Twenty-Eight Years Ago, The MTA Thought They Beat Graffiti

On May 12, 1989, New York City’s Metropolitan Transit Authority took the last graffitied subway car out of service. The car was on the C line and was removed from service within 24 hours of being tagged, in keeping with MTA’s graffiti policy.

”When you’re sitting in a graffiti-covered car, you don’t feel safe,” said David L. Gunn, the president of the Transit Authority at the time.

Numerous attempts had been made to stop writers from getting up on trains during the MTA’s 18-year war with graffiti artists. In 1976, New York spent $20 million on chemical buff, which turned beautiful pieces into a gray steel mess. In 1981, Mayor Ed Koch put guard dogs and ten foot high fences in yards. Of course bombers found their way around that by simply cutting holes in the fences and distracting dogs with food. 

In 1983, the MTA painted all its trains white. All that really did was create a fresh new canvas.

Even after the MTA wiped over 6,245 train cars clean and declared the battle won, train bombing continued well into the late ’90s. Many writers continued to hit trains despite the limited exposure they would receive. One of the most popular tactics were to hit trains temporarily parked in stations.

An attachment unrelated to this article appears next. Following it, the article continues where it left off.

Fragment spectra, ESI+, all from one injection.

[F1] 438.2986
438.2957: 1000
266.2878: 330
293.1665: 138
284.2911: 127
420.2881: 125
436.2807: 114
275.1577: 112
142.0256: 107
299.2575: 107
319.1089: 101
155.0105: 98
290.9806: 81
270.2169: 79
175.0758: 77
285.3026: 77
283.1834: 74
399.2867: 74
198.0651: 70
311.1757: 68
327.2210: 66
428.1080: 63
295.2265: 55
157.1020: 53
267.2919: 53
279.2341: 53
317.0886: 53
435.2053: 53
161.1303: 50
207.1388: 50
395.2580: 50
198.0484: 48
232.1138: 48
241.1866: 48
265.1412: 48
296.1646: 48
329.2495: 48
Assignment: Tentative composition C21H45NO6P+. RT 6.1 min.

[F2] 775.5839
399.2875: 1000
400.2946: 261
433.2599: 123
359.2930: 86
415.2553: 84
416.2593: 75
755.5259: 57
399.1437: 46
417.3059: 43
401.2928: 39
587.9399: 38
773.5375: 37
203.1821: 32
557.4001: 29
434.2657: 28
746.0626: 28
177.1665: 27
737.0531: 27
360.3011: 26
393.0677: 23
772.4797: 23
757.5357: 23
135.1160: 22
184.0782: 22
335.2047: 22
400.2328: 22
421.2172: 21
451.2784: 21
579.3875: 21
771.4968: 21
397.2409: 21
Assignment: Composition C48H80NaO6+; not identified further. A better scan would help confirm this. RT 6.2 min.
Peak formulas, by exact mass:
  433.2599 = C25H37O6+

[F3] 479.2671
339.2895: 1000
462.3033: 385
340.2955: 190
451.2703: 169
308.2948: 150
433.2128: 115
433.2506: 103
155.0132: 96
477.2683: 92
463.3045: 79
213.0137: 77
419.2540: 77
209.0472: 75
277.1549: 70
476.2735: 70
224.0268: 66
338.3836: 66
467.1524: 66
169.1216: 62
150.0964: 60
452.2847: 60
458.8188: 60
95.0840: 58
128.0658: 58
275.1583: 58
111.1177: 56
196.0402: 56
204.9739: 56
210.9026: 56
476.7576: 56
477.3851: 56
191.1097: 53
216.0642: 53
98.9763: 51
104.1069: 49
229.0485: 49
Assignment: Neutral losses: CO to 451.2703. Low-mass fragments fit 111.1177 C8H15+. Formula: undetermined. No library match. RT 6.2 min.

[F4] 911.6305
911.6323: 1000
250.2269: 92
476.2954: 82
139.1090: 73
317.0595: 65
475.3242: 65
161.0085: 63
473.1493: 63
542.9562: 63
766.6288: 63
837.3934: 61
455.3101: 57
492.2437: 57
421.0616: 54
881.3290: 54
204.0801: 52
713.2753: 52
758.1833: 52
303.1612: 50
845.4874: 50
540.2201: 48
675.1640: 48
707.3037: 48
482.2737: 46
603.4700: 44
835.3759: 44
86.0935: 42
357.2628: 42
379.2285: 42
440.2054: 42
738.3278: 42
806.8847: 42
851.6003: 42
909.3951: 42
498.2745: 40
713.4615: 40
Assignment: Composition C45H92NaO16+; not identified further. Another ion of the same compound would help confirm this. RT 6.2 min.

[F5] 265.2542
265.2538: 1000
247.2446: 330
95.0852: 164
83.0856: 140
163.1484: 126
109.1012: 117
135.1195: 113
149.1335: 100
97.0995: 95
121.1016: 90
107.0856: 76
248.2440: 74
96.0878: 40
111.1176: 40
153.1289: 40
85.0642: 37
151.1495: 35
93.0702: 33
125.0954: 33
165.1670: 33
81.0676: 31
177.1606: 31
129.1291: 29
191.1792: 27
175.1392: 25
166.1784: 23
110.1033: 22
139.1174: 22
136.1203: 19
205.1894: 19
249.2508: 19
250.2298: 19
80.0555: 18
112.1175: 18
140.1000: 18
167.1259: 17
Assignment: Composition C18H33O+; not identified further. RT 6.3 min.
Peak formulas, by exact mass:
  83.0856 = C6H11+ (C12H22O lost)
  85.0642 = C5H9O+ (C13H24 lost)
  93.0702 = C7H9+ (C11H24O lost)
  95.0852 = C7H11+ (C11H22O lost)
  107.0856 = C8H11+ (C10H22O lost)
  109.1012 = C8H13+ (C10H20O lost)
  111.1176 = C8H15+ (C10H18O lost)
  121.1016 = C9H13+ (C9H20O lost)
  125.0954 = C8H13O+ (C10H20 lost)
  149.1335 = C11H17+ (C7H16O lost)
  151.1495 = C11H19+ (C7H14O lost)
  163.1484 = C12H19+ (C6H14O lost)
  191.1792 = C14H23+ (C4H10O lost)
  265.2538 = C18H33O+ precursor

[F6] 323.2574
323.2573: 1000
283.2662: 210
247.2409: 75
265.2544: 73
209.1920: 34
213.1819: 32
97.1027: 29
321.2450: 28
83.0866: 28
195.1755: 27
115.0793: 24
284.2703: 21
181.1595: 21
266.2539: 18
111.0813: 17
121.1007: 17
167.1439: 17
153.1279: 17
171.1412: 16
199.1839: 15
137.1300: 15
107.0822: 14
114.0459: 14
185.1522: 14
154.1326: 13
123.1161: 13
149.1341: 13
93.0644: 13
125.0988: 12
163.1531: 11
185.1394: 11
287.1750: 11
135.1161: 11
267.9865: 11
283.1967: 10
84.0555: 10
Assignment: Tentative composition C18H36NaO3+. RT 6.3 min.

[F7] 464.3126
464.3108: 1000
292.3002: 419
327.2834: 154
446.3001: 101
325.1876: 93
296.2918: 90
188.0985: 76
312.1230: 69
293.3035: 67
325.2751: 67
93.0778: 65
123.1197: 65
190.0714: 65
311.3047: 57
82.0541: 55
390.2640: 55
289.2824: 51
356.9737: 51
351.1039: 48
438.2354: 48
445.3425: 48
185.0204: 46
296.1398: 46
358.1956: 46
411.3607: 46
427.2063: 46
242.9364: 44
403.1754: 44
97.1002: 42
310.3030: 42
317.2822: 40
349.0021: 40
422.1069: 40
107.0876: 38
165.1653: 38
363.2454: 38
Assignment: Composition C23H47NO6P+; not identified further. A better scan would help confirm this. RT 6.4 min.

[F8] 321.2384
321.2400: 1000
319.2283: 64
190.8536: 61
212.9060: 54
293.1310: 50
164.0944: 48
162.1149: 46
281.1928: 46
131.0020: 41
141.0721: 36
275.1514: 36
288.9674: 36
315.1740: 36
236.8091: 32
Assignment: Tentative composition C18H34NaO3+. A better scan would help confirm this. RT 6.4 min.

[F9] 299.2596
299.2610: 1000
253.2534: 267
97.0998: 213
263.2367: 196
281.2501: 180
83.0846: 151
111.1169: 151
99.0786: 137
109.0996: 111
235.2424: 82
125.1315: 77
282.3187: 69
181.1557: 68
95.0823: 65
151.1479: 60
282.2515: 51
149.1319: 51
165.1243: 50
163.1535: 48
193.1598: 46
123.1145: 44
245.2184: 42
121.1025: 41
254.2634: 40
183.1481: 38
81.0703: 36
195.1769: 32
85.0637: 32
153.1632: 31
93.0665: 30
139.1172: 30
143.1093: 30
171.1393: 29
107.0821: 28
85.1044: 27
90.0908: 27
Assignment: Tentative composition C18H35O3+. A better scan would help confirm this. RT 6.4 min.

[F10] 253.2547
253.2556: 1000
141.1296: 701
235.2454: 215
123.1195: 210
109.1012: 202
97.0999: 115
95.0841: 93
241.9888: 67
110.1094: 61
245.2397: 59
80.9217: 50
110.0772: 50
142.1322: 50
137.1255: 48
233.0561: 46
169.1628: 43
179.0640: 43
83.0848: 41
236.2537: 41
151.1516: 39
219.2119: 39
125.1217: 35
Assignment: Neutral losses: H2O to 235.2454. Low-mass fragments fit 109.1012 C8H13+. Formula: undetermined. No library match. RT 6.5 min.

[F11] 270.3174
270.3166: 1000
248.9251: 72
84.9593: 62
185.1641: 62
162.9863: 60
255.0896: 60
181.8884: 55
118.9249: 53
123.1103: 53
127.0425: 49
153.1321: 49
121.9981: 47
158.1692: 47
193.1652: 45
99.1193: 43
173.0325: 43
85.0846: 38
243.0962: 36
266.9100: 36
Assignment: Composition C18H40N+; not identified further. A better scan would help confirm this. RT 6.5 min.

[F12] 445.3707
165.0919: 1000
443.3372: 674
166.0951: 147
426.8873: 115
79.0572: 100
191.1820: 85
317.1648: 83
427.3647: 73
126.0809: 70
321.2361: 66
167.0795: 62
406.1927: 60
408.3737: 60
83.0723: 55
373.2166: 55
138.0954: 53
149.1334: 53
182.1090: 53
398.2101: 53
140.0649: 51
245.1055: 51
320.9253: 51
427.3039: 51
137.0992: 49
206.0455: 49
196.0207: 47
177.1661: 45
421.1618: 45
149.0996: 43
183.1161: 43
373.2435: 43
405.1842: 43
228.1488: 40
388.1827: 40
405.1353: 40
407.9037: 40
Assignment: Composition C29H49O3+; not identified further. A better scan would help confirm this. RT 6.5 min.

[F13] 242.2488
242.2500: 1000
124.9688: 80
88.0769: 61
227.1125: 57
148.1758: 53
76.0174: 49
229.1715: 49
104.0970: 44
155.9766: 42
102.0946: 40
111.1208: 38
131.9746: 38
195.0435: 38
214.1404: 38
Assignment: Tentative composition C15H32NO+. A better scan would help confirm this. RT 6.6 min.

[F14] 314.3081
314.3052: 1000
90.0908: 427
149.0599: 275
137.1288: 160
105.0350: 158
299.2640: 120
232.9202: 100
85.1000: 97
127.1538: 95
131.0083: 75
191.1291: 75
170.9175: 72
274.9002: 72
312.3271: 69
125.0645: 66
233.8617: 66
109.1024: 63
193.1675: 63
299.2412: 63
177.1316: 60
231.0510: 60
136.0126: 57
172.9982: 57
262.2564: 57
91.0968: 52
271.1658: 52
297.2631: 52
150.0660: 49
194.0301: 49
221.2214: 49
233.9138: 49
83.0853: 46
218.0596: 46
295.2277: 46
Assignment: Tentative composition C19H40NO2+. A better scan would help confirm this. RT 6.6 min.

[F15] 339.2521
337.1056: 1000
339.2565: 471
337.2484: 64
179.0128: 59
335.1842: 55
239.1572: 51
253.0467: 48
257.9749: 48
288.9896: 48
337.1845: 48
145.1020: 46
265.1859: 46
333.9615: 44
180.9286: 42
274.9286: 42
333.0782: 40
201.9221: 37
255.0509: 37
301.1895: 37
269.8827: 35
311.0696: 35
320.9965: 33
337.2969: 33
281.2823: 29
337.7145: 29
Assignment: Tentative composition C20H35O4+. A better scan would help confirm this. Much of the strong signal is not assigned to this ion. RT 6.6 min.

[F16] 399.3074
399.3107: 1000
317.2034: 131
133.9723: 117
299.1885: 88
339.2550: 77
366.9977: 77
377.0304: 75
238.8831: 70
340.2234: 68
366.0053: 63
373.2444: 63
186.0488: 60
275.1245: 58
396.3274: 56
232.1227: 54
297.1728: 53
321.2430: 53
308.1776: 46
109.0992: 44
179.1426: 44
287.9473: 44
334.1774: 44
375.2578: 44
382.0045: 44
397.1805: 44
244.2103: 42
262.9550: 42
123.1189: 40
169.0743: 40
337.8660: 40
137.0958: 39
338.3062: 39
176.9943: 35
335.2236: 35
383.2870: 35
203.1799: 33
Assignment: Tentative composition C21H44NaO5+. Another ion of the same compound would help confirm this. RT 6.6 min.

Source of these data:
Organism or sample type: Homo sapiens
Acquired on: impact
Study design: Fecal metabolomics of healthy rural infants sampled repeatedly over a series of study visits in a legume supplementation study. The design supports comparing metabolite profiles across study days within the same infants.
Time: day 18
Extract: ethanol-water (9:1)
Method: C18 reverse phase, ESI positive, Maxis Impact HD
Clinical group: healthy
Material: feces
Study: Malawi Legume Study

With trains no longer running with pieces, graffiti writers in New York shifted away from the subway and began bombing on the streets. Unlike train graffiti, street bombing is still booming in New York today. 

Today, a graffitied subway car is a rare sight in New York City. Bombing MTA property carries potential felony charges of criminal mischief and heavy fines. Yet some ballsy writers have kept the culture alive today.

Check out our Daily Operation video above and shouts out to anyone hitting clean NYC subway trains in 2017.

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